BY THE MICHIGAN DAILY
Published February 24, 2010
Ethical standards haven’t appeared to be the University’s strong suit lately. Allegations that the University violated NCAA regulations are damning enough. On top of the NCAA debacle, alum Robert Davis has filed a lawsuit against the University alleging that a closed-door meeting of the Board of Regents violated the terms of the Michigan Open Meetings Act. Though it’s not yet clear if the meeting was technically a violation of the law, the regents clearly weren’t as transparent as they should be. The Board of Regents makes important decisions that directly affect the University community and it has an obligation to disclose everything it discusses.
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The lawsuit, which was filed last week, alleges that a meeting that took place on Feb. 3 in University President Mary Sue Coleman's private conference room was in violation of the Michigan Open Meetings Act. Davis claims that he was denied entry into the meeting, and that the regents have refused to release the meeting’s minutes. As reported by the Daily last week, University spokeswoman Kelly Cunningham has said that the regents haven’t done anything wrong in this situation. University spokesman Rick Fitzgerald has said that because the meeting was informal, it didn’t fall under the act’s jurisdiction.
The meeting in question was held to discuss the then-ongoing NCAA investigation of the University’s Athletic Department. The investigation aimed to discover if the football program had violated NCAA policies regarding limits on practice time. The University has since received official notice of allegations that five violations of NCAA rules occurred. Punitive action is pending.
It is ironic that the regents may have ignored state regulations in a meeting in which they were discussing whether student-athletes had violated NCAA regulations. And though the regents' intentions may have been pure, their actions seem like subterfuge. This type of exclusive and secretive behavior is damaging to the University’s reputation, especially since the issue at hand was potentially unethical behavior within the University. It would have been in the regents’ best interest to be frank and forthcoming about their handling of the investigation.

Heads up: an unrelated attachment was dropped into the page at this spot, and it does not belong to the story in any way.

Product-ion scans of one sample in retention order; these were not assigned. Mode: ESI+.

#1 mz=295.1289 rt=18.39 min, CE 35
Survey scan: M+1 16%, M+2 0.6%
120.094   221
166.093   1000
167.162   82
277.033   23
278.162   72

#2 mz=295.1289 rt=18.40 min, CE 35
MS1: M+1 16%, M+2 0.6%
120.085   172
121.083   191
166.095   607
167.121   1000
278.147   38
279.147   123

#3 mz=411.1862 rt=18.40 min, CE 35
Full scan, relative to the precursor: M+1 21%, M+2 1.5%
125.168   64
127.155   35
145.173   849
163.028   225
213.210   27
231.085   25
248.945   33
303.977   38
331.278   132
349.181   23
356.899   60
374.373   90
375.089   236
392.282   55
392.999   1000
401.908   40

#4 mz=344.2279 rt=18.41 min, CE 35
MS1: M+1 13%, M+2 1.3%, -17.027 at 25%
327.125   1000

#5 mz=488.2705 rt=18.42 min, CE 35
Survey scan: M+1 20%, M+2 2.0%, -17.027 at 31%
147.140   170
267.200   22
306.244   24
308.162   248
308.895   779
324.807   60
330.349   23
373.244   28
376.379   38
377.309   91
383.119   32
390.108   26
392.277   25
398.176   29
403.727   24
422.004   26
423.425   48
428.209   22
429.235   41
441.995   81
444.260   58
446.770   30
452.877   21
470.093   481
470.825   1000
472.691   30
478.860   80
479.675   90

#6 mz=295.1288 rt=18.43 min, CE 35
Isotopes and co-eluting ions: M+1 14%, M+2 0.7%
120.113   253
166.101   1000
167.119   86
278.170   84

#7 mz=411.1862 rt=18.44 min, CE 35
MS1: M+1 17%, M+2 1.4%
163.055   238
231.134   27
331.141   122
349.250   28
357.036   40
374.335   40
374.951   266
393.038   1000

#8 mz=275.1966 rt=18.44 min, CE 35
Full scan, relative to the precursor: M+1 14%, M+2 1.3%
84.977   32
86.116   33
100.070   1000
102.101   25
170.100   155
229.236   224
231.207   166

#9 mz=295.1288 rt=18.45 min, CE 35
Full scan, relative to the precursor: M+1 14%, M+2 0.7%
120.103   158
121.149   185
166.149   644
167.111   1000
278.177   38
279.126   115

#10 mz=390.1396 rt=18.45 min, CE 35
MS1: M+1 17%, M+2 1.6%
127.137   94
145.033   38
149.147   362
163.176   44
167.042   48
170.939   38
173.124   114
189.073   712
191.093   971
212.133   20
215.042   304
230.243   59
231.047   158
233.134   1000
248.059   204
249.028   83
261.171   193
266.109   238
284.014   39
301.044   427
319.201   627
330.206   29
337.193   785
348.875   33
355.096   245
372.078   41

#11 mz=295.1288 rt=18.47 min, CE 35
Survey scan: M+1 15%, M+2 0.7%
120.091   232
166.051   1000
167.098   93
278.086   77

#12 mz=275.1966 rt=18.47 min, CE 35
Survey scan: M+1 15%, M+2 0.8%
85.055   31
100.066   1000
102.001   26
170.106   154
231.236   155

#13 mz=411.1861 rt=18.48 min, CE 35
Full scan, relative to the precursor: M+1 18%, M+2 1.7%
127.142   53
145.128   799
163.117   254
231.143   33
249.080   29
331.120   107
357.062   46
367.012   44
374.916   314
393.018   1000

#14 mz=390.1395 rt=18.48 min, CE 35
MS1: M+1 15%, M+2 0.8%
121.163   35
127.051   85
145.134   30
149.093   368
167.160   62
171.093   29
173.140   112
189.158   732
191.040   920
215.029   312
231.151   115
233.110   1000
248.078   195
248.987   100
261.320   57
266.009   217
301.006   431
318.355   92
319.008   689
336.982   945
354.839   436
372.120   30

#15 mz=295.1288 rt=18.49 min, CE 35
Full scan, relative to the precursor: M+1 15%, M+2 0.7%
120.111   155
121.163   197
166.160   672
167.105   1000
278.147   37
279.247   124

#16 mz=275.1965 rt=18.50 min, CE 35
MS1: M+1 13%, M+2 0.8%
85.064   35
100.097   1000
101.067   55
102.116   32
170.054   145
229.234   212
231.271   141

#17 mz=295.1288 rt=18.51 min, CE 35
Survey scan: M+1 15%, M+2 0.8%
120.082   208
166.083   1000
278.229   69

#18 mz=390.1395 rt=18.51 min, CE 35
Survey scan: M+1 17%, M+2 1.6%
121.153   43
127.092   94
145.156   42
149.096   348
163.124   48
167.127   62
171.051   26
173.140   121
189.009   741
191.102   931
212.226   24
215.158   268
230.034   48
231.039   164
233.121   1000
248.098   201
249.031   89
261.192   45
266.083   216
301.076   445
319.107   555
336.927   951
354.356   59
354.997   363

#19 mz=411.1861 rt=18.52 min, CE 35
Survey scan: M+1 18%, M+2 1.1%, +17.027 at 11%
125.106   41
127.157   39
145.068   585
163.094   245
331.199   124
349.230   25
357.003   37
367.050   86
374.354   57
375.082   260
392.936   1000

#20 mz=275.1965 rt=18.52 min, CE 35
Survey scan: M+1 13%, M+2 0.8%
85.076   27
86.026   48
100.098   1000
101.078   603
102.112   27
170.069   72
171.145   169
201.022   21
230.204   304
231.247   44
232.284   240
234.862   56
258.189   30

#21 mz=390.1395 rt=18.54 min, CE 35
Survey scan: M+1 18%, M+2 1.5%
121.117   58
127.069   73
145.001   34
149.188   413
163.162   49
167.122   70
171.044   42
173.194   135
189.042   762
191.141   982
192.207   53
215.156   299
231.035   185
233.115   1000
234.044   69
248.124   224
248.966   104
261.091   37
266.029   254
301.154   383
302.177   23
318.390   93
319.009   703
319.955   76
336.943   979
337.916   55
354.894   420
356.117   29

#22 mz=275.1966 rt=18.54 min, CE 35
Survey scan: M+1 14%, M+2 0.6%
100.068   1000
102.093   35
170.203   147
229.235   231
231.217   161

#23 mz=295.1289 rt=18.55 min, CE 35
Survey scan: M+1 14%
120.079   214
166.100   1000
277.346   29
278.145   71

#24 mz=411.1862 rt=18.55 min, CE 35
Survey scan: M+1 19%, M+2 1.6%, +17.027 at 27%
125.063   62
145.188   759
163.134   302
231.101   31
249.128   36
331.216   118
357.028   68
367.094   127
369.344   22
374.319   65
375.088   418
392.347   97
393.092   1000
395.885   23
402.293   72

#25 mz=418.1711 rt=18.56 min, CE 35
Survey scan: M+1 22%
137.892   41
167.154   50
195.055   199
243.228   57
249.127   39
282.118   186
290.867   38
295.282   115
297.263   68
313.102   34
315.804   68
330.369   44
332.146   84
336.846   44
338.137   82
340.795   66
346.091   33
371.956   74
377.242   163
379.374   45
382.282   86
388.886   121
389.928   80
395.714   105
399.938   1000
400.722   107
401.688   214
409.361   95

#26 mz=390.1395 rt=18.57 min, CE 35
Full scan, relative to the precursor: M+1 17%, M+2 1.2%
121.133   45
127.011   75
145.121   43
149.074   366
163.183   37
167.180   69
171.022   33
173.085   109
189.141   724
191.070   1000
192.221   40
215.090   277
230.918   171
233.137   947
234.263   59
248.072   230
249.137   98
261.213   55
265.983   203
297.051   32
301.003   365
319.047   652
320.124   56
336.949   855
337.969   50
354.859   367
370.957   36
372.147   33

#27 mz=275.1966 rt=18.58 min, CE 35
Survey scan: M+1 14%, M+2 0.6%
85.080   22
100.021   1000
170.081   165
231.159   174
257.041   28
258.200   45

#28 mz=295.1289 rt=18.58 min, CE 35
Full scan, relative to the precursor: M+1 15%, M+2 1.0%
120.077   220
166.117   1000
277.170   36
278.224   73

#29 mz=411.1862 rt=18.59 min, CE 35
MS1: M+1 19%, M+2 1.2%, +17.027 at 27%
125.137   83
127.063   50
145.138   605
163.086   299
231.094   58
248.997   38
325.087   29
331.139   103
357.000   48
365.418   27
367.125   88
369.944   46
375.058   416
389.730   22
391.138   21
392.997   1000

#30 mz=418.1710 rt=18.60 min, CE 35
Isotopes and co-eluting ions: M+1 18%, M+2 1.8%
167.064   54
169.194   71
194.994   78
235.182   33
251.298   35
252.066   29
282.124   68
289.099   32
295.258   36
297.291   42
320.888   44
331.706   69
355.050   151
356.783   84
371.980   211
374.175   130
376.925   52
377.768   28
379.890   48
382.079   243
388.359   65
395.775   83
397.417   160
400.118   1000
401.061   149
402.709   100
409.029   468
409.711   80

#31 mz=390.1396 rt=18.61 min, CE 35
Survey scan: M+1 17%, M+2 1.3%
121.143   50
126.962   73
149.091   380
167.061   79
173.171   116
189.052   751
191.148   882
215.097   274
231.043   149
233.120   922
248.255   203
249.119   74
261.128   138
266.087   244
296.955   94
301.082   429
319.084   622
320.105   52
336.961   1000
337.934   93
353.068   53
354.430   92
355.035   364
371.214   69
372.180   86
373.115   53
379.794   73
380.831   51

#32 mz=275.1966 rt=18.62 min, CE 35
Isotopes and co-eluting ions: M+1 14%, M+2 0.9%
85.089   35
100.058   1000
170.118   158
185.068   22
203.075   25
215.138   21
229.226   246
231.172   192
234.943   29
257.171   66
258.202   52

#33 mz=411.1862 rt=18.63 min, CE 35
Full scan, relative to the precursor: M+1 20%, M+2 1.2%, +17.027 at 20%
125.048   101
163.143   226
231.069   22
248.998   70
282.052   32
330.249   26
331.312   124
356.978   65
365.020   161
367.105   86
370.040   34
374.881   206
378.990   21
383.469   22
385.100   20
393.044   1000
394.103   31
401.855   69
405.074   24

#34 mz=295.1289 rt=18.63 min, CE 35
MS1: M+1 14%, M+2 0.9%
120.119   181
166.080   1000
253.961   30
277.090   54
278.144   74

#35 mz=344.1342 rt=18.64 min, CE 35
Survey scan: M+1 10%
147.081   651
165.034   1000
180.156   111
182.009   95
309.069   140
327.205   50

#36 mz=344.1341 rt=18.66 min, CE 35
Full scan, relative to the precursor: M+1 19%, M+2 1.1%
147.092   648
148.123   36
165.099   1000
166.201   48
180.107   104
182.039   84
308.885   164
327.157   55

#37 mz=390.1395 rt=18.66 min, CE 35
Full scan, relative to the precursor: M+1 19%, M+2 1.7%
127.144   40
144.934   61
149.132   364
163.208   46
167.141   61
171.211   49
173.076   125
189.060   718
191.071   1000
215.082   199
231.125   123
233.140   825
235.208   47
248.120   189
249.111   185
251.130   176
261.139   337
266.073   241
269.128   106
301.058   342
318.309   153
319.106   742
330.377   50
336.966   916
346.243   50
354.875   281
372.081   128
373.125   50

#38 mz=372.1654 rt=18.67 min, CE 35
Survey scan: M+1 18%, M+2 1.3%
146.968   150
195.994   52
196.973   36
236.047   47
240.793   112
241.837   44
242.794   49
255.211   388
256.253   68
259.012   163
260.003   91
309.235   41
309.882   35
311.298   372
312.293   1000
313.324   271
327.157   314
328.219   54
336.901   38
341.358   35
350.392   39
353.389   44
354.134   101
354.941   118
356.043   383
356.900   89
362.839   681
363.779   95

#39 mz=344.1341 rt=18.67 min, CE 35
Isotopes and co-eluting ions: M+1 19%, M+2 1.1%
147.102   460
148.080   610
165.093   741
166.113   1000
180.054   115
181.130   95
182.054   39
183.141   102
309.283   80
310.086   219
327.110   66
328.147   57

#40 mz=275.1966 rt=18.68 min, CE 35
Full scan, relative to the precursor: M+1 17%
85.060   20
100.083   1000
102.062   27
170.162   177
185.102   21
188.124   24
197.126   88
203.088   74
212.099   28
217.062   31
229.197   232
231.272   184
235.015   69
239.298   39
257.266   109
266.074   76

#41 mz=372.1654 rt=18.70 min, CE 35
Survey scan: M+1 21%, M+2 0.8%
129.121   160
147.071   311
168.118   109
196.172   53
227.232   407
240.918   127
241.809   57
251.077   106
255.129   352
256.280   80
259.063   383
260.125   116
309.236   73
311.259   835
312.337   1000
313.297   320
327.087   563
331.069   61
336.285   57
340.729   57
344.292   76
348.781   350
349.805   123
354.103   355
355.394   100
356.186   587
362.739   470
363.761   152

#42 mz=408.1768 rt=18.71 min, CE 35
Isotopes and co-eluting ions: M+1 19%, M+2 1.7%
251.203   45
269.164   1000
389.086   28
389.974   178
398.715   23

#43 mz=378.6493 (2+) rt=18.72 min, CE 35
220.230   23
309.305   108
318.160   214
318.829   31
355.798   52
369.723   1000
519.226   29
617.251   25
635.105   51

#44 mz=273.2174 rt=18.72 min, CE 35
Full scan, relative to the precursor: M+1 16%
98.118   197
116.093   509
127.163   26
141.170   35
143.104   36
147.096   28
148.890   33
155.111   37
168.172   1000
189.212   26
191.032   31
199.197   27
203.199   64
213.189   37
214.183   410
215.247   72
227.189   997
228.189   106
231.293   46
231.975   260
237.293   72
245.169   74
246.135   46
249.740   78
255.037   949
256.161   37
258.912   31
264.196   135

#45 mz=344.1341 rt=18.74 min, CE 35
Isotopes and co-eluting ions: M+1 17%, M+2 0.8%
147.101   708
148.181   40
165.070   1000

The meeting’s legality is still under scrutiny. And the University may have acted within the boundaries of technical law. But the regents certainly violated the spirit of the law. As a public institution, the University has an obligation to Michigan residents to be transparent about its decisions. That the regents thought that they should keep their discussion of the investigation private is troubling.
And the regents have a history of keeping their decision-making processes in the dark. They routinely vote unanimously for tuition increases without public debate and discussion, with the exception of the last increase, which two regents voted against. But the debate that often gets withheld from the public is valuable. And the University has a responsibility to include the community in its choices.
It’s likely to be quite some time before a conclusion to the lawsuit is reached. But regardless of the outcome, the regents should understand that their lack of transparency is unacceptable. The regents have a responsibility to the University and it is imperative that they be upfront about their actions.